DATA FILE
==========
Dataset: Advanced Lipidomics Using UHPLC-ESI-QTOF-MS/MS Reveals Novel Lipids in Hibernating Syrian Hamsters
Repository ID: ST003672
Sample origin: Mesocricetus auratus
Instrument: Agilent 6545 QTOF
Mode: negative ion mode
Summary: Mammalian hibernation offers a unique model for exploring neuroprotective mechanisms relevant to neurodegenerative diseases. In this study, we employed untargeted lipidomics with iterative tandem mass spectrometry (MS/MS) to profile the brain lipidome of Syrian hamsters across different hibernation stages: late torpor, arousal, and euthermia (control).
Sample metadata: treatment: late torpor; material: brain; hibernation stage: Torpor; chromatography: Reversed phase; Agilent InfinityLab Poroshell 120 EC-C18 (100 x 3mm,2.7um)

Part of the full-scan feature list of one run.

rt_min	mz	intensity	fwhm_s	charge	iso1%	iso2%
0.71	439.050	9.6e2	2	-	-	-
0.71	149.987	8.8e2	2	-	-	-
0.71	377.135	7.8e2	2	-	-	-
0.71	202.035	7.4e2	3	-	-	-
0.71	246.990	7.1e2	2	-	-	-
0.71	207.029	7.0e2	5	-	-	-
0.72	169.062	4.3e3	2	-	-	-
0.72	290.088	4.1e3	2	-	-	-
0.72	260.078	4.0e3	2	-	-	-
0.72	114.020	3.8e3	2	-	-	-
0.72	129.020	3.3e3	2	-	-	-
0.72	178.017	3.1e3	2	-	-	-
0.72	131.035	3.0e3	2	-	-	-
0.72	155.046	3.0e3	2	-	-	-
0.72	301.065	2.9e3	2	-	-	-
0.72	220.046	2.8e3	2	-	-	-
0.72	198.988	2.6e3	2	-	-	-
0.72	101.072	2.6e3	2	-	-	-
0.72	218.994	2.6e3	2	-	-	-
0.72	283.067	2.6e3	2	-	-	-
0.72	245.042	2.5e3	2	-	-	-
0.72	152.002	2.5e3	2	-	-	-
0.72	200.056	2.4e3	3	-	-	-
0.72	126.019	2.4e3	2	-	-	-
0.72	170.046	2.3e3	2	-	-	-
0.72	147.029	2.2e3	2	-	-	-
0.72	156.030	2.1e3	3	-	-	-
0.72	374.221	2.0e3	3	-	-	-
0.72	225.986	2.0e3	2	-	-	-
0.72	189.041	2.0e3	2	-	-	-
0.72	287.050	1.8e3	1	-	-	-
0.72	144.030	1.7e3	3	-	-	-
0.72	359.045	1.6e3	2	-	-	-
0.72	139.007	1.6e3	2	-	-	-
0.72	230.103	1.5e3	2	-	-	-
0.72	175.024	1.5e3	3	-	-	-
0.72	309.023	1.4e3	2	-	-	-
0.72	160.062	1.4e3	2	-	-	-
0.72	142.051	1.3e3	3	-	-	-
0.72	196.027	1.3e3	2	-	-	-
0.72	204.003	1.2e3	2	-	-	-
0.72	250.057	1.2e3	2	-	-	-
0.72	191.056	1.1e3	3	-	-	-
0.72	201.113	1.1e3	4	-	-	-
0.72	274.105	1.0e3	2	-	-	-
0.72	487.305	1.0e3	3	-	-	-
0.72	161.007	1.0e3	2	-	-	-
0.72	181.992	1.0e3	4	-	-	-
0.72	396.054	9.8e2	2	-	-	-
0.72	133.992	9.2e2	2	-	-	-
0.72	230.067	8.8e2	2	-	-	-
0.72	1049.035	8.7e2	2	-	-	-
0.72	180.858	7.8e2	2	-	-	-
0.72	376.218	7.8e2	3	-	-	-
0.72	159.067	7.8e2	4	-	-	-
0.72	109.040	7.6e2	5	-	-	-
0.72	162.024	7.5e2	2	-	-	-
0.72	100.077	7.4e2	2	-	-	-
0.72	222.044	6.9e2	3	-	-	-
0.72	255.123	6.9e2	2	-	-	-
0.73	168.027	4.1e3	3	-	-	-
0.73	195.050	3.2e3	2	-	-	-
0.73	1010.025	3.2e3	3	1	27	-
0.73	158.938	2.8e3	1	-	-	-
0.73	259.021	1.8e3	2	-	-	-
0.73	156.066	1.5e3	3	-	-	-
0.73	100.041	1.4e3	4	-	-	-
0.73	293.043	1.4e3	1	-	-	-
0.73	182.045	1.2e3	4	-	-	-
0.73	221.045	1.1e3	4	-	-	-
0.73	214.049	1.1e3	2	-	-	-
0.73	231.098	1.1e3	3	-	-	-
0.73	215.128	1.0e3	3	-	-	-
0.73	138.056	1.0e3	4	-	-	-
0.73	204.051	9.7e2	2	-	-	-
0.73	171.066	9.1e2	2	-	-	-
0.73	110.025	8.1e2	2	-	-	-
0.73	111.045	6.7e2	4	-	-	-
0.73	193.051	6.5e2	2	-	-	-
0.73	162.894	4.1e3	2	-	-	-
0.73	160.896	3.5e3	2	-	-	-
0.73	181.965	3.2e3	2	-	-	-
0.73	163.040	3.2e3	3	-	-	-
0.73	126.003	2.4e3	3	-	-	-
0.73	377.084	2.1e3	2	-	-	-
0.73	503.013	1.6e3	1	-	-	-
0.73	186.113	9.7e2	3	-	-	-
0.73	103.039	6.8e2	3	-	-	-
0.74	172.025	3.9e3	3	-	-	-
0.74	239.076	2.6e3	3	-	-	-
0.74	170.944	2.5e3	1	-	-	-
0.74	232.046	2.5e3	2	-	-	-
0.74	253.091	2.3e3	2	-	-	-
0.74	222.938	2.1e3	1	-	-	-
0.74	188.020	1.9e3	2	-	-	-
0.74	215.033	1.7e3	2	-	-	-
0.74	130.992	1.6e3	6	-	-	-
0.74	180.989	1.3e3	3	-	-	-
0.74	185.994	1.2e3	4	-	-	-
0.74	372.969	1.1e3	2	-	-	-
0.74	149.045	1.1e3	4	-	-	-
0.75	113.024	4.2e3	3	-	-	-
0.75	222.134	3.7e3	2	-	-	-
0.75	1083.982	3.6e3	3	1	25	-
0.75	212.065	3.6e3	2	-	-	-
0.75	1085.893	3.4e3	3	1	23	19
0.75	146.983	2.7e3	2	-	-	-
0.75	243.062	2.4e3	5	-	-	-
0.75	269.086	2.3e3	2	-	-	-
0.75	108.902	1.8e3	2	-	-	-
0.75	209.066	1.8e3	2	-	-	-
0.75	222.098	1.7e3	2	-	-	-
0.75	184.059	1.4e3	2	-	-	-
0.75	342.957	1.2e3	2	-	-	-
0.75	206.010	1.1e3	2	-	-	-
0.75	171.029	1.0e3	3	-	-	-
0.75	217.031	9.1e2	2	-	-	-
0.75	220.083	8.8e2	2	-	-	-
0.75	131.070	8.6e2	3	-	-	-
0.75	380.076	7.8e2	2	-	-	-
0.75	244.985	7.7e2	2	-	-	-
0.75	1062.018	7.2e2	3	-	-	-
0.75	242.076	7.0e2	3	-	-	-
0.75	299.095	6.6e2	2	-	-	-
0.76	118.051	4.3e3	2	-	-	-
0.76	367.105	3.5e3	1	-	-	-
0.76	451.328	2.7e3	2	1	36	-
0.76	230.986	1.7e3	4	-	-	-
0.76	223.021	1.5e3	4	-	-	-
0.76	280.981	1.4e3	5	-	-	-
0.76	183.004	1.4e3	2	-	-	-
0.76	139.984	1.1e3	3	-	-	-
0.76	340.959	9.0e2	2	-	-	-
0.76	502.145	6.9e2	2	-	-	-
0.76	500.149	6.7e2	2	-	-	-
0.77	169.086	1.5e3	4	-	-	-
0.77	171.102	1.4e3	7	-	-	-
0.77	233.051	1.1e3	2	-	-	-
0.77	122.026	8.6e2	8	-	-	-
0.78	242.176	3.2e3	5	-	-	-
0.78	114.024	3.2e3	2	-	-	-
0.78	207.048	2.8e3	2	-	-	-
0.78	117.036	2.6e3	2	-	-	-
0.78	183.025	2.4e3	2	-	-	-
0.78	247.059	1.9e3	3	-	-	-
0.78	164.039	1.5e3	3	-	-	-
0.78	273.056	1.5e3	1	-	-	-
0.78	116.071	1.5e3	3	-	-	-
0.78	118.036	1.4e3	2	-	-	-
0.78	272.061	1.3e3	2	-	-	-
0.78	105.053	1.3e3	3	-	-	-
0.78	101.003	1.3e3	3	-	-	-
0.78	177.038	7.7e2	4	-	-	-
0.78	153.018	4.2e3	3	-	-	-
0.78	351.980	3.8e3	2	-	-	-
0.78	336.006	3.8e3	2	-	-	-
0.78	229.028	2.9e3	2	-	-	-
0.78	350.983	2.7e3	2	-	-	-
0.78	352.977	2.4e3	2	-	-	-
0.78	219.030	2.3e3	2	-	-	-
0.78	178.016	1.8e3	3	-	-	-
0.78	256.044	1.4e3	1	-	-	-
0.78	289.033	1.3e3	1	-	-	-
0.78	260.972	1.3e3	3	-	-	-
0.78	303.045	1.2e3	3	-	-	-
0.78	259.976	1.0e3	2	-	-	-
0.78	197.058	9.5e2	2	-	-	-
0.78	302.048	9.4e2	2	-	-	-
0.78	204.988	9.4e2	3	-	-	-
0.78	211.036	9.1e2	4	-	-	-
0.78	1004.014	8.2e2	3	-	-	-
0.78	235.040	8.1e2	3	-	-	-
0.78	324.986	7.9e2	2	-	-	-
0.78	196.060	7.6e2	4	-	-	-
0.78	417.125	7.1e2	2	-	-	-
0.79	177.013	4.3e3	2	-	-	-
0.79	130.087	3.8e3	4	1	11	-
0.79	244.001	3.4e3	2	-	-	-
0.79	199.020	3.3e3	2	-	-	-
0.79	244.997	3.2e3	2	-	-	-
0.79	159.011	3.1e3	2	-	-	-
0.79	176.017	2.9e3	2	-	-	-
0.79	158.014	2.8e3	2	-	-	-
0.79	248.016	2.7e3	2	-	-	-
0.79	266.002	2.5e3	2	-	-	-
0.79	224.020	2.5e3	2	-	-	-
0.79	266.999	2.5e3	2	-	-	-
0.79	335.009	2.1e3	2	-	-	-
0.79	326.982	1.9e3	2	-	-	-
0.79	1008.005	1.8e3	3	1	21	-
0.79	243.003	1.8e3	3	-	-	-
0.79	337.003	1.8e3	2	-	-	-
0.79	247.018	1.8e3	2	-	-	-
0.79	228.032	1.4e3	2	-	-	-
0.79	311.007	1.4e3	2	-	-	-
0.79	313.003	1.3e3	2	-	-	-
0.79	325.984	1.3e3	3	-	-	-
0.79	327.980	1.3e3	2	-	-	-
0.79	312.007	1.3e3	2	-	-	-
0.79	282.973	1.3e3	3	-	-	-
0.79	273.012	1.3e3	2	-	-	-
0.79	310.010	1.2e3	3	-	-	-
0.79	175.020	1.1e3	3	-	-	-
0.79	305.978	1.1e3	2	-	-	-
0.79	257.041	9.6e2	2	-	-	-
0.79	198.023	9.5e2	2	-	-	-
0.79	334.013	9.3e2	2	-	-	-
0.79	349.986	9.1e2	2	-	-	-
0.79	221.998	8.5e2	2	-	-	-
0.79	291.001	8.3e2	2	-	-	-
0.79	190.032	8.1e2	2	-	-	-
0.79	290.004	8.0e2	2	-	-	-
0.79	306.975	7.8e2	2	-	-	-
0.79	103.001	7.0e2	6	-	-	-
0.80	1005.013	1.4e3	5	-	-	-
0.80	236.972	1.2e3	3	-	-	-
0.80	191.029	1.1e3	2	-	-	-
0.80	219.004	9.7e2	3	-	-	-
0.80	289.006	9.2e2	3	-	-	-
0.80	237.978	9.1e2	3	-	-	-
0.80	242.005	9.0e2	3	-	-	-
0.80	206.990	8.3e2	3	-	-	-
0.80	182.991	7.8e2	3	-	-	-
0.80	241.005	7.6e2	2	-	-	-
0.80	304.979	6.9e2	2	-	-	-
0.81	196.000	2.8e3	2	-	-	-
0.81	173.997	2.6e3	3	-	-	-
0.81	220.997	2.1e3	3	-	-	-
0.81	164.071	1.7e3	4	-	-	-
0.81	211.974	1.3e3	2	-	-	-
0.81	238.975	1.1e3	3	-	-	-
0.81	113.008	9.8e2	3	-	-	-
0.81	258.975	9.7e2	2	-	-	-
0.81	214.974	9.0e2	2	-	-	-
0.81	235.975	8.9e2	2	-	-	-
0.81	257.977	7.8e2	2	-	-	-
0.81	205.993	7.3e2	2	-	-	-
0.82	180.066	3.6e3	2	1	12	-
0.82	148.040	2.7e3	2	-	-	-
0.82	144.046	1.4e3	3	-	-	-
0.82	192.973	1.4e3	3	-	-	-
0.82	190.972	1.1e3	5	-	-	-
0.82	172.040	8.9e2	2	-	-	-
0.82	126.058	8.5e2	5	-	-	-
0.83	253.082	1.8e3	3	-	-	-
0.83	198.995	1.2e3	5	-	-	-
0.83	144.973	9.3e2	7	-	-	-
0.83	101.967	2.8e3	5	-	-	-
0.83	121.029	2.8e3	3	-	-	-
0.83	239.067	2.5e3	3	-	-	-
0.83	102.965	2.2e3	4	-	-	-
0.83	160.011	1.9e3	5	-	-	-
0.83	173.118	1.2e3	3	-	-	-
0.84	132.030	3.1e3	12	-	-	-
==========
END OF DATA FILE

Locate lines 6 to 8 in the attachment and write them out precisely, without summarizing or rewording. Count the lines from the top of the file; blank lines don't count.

Summary: Mammalian hibernation offers a unique model for exploring neuroprotective mechanisms relevant to neurodegenerative diseases. In this study, we employed untargeted lipidomics with iterative tandem mass spectrometry (MS/MS) to profile the brain lipidome of Syrian hamsters across different hibernation stages: late torpor, arousal, and euthermia (control).
Sample metadata: treatment: late torpor; material: brain; hibernation stage: Torpor; chromatography: Reversed phase; Agilent InfinityLab Poroshell 120 EC-C18 (100 x 3mm,2.7um)

Part of the full-scan feature list of one run.